Archive for the ‘Clusterflock’ tag
I really like Mike Dresser’s idea.
Clay Shirky wrote this paper in 1997. His point is still sinking in:
The price of information has not only gone into free fall in the last few years, it is still in free fall now, it will continue to fall long before it hits bottom, and when it does whole categories of currently lucrative businesses will be either transfigured unrecognizably or completely wiped out, and there is nothing anyone can do about it.
(via Andrew Simone)
As Deron summarizes: Seeing attractive women in magazines makes men more self-conscious and less inclined to ask a woman out.
This is my new favorite graph. I feel it should be categorized as something like data naturalism — though that sounds less cool than it should.
One of the more interesting presentations of history I’ve seen. If I had one complaint, it would be that some of the references are too obscure for me to make sense of less than a year after they happened.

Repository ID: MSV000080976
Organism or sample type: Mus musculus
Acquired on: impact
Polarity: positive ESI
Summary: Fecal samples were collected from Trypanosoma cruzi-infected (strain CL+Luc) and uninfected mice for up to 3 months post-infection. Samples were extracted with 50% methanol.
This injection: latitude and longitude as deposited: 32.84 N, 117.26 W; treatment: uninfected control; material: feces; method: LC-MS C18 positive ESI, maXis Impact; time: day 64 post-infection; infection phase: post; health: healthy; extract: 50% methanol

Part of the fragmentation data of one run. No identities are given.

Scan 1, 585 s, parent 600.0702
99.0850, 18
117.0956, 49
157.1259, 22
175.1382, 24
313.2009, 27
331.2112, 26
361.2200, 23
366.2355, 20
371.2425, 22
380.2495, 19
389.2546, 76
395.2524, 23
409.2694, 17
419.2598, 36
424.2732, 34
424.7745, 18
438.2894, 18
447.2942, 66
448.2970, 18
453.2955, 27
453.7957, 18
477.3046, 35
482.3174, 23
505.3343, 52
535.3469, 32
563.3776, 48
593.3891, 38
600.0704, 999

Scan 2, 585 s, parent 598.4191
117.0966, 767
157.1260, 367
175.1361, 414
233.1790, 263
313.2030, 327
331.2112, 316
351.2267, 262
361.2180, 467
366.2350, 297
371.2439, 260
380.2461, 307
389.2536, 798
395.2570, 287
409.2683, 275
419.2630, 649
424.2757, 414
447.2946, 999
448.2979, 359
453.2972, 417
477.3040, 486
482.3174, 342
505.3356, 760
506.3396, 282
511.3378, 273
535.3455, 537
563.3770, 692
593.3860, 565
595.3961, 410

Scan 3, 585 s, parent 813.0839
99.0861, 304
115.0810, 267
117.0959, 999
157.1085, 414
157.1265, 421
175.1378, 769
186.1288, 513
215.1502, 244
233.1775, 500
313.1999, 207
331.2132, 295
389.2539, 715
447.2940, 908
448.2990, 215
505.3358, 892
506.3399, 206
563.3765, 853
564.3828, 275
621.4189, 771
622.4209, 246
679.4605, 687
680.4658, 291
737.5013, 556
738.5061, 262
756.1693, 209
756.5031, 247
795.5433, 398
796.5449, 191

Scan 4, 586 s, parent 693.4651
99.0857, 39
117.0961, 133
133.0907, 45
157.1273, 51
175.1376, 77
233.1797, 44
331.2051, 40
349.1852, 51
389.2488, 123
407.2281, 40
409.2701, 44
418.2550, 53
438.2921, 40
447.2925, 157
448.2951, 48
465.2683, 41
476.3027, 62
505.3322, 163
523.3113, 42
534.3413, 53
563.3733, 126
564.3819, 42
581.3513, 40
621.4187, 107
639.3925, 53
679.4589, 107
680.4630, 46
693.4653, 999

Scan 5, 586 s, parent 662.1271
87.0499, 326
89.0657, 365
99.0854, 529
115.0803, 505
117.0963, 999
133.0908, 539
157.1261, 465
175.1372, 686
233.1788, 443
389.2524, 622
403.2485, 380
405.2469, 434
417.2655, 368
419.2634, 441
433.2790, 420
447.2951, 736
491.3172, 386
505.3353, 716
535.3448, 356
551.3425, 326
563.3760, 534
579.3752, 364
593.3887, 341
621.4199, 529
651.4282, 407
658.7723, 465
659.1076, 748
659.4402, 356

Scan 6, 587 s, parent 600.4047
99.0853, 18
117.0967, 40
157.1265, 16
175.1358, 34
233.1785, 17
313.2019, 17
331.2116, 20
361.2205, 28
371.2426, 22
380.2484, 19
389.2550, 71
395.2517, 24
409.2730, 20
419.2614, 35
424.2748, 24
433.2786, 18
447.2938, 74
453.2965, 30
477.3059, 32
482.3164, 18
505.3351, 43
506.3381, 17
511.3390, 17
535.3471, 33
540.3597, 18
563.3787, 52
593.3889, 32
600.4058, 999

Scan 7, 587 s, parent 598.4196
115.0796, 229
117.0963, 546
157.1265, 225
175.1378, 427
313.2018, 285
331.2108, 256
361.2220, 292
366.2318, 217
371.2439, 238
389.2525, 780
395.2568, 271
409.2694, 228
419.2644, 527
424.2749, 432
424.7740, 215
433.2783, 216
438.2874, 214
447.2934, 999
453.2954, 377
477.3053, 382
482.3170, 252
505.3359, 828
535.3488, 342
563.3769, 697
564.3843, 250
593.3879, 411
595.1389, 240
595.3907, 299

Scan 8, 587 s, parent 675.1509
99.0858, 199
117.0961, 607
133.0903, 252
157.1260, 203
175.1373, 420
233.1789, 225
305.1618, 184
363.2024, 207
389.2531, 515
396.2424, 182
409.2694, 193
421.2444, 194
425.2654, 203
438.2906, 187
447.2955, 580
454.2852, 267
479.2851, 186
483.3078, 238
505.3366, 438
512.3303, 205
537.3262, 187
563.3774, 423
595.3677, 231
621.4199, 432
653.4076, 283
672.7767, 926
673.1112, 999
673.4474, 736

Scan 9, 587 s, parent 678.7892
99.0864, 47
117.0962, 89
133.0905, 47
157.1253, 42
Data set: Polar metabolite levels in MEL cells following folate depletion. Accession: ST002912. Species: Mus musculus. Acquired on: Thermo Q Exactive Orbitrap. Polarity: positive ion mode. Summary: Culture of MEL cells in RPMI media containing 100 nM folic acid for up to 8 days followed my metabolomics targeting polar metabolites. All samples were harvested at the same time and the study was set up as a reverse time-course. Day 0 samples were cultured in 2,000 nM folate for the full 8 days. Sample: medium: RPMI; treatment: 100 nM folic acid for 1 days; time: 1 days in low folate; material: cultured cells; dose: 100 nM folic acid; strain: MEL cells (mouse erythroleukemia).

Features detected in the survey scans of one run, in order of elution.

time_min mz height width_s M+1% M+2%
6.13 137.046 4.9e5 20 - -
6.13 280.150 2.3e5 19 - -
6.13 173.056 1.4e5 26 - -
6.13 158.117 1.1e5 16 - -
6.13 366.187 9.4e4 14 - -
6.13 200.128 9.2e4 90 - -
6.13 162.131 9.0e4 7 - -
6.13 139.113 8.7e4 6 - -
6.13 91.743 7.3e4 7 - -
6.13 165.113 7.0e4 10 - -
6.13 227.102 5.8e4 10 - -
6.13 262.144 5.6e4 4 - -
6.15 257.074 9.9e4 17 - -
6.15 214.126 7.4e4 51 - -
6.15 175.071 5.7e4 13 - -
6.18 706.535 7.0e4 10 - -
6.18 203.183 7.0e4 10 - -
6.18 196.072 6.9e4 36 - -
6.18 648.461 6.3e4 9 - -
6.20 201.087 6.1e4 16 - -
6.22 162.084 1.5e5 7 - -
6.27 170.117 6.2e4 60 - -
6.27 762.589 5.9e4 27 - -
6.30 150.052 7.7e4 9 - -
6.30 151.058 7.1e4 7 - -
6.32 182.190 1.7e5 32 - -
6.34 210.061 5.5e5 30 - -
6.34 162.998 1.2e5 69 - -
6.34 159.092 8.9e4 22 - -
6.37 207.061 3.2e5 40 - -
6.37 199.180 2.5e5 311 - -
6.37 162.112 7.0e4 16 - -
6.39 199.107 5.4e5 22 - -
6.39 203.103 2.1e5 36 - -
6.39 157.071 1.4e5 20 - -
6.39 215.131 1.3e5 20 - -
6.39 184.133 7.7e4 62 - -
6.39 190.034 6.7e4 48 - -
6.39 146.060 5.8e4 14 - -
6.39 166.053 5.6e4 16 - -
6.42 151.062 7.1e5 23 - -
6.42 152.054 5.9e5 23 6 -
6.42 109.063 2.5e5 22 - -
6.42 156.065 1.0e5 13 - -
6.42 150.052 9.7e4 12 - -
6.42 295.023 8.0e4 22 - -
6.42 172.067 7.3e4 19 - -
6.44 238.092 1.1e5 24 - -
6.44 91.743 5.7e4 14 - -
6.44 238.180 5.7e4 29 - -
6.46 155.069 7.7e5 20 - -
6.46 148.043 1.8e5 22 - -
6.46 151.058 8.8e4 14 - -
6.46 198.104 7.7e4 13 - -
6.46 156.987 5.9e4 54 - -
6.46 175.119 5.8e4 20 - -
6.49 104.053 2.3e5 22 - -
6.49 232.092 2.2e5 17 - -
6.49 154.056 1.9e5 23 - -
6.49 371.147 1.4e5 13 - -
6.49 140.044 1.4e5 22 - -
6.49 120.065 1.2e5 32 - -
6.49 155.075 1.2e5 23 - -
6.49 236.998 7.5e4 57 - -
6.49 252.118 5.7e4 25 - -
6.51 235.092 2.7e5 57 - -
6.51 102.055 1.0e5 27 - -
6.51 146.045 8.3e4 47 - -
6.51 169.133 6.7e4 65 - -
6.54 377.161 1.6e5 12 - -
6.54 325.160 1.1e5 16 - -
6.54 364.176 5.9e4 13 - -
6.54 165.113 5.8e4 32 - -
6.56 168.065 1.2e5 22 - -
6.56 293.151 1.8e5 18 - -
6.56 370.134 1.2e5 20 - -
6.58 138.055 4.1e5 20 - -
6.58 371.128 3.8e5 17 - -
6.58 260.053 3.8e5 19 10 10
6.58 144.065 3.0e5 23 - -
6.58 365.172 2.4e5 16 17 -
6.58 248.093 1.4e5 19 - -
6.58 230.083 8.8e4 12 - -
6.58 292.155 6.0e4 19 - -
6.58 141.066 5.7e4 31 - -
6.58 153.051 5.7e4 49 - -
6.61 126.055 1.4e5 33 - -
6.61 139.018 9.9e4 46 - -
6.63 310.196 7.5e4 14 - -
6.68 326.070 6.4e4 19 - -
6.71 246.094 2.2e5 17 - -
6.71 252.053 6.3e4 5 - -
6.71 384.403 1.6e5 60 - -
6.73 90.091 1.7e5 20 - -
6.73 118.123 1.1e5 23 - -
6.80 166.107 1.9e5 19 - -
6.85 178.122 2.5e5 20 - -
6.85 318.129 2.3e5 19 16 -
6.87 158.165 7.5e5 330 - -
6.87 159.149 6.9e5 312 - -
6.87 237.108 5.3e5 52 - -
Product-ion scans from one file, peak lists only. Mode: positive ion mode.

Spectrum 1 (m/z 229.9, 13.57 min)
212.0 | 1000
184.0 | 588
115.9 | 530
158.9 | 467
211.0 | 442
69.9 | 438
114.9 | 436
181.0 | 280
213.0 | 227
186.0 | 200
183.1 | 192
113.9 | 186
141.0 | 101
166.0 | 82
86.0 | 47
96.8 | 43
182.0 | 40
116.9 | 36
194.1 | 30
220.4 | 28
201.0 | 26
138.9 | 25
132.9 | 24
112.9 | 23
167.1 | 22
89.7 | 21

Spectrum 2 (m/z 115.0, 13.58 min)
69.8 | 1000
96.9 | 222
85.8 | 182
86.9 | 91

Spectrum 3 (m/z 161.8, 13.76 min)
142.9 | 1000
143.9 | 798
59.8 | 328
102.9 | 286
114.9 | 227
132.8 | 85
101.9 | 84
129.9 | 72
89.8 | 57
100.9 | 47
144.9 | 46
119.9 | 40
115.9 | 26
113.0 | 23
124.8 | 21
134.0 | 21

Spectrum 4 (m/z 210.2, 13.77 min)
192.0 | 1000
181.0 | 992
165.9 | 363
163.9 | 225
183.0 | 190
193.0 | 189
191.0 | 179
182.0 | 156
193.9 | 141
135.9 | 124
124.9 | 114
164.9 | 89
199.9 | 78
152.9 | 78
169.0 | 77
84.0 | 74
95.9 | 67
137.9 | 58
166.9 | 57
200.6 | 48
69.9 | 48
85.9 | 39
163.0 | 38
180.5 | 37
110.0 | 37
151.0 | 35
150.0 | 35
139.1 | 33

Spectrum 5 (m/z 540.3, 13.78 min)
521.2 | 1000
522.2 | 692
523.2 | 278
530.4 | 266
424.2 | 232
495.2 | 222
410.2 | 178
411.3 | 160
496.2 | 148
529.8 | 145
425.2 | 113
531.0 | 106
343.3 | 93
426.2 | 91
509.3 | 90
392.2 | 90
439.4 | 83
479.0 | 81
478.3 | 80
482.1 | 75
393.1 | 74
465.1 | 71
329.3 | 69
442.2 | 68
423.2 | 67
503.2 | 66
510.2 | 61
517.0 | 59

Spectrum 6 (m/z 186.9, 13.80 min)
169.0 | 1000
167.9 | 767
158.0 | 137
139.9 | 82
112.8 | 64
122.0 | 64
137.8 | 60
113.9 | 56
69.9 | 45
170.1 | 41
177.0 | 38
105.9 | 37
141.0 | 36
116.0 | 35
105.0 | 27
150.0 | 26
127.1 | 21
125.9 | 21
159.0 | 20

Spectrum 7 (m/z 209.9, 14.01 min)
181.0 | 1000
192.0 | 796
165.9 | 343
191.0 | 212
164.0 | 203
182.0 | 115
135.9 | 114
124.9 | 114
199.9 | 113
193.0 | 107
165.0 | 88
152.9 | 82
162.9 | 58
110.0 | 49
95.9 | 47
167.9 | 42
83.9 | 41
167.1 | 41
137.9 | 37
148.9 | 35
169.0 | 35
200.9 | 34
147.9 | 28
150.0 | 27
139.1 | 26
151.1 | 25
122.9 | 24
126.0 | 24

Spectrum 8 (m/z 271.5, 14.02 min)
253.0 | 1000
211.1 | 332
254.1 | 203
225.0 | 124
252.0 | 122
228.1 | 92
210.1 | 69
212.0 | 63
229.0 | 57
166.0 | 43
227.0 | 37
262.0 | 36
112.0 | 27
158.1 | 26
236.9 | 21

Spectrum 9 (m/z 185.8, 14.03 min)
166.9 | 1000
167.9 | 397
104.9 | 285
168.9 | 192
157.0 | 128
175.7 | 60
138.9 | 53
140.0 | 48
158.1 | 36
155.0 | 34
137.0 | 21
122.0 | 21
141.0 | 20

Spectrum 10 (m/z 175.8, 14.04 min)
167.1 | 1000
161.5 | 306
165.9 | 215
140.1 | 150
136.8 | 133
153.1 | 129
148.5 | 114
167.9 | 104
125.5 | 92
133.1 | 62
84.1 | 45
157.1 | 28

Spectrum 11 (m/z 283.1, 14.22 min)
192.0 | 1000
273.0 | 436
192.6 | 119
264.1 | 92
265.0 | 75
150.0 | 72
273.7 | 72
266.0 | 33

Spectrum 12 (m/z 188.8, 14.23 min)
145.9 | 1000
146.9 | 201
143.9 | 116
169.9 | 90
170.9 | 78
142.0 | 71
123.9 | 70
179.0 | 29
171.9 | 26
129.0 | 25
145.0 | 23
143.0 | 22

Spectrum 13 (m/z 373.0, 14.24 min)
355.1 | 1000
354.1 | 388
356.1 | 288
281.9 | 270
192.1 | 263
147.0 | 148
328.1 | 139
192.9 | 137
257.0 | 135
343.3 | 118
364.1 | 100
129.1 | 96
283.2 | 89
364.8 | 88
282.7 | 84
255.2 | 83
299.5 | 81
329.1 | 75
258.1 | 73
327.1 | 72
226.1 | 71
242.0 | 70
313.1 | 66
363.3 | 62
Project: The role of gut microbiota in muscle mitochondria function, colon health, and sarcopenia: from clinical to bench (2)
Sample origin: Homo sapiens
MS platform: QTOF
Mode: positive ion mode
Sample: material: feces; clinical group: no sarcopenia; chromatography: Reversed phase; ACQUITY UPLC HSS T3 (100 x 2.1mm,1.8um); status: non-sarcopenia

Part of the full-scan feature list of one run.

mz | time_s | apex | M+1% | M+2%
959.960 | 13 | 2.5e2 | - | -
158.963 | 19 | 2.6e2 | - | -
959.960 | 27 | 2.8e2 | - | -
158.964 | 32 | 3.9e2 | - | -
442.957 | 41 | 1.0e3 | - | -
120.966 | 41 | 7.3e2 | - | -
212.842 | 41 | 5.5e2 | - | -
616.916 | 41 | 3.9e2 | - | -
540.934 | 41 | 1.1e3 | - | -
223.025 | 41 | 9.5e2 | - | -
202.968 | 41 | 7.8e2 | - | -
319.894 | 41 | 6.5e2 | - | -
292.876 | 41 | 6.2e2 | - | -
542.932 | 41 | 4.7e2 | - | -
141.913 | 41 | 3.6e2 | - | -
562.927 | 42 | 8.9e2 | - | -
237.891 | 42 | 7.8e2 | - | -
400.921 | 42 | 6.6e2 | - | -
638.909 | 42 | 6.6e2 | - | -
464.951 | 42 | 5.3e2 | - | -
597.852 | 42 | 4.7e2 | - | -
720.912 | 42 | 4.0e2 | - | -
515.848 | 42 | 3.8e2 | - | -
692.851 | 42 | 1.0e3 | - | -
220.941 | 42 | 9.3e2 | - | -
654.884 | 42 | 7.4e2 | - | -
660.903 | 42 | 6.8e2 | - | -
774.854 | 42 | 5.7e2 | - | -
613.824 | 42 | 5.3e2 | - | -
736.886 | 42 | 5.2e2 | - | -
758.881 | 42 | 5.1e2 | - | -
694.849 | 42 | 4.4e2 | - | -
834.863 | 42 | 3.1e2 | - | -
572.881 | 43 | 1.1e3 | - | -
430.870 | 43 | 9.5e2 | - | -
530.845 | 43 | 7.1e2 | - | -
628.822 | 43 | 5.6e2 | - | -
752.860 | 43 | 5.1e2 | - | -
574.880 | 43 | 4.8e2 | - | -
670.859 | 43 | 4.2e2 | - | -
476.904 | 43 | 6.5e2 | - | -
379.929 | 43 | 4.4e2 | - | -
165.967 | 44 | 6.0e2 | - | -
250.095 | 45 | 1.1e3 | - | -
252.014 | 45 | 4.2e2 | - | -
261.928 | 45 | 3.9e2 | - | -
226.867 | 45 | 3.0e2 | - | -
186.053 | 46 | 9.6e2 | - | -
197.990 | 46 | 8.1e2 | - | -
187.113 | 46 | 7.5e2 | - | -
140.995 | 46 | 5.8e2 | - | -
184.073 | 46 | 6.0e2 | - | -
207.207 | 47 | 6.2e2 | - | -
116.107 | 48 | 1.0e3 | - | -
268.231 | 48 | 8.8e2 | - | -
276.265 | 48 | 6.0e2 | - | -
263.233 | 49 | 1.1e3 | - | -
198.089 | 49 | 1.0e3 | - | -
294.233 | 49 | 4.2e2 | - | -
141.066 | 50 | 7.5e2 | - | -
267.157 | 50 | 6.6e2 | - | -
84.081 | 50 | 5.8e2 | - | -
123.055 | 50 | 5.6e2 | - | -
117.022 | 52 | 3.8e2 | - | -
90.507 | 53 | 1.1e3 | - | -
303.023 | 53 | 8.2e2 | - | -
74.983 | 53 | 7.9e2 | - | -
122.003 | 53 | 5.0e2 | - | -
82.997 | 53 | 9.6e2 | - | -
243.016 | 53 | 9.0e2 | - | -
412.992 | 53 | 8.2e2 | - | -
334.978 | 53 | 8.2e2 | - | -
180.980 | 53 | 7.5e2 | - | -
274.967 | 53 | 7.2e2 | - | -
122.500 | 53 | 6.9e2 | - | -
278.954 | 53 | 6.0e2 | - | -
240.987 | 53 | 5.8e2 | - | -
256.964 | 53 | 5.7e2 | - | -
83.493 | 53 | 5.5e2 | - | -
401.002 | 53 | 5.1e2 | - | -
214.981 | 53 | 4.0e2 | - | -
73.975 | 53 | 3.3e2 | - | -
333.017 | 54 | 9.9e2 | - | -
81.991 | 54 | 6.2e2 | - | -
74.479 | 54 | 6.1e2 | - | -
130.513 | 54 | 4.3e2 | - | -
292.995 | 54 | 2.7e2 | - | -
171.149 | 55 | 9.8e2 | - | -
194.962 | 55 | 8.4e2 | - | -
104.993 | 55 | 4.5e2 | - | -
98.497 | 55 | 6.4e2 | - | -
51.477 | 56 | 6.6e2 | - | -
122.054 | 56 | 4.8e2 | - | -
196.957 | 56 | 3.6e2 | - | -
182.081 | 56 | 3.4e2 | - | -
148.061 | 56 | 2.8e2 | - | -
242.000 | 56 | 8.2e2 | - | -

Via Clusterflock, Edward Merritt’s (presumably self-authored) obituary in the Dallas Morning News:
Merritt, Edward “Bruce” Born April 3, 1951 in North Carolina. He was one of eight children. His older sisters regularly beat him up, put him in dresses, and then forced him to walk to the drugstore to buy their Kotex and cigarettes. After graduation from high school he went on to lead a life of luxury in the United States Air Force. After excaping from the government he spent most of his life as a mechanic, husband, and father. Bruce Merritt never met a stranger, and in many ways was stranger than most. He is survived by one daughter, two grand- children, two ex-wives, unpaid taxes, and many loyal loving friends.
You’d have good reason to condemn this analysis as simplistic, silly, or absurd, but I think it’s just enough of all of those things to share. The real contrast: Obama’s site is written in PHP, McCain’s in ASP.
The psychologists said [taekwandoe] competitors wearing red were awarded an average of 13 percent more points and the points seemed to increase after the blue athlete was digitally transformed into a red athlete and decrease when the red competitor turned blue.
I remember something similar going around about red cars getting more traffic tickets, but Snopes claims that that was false.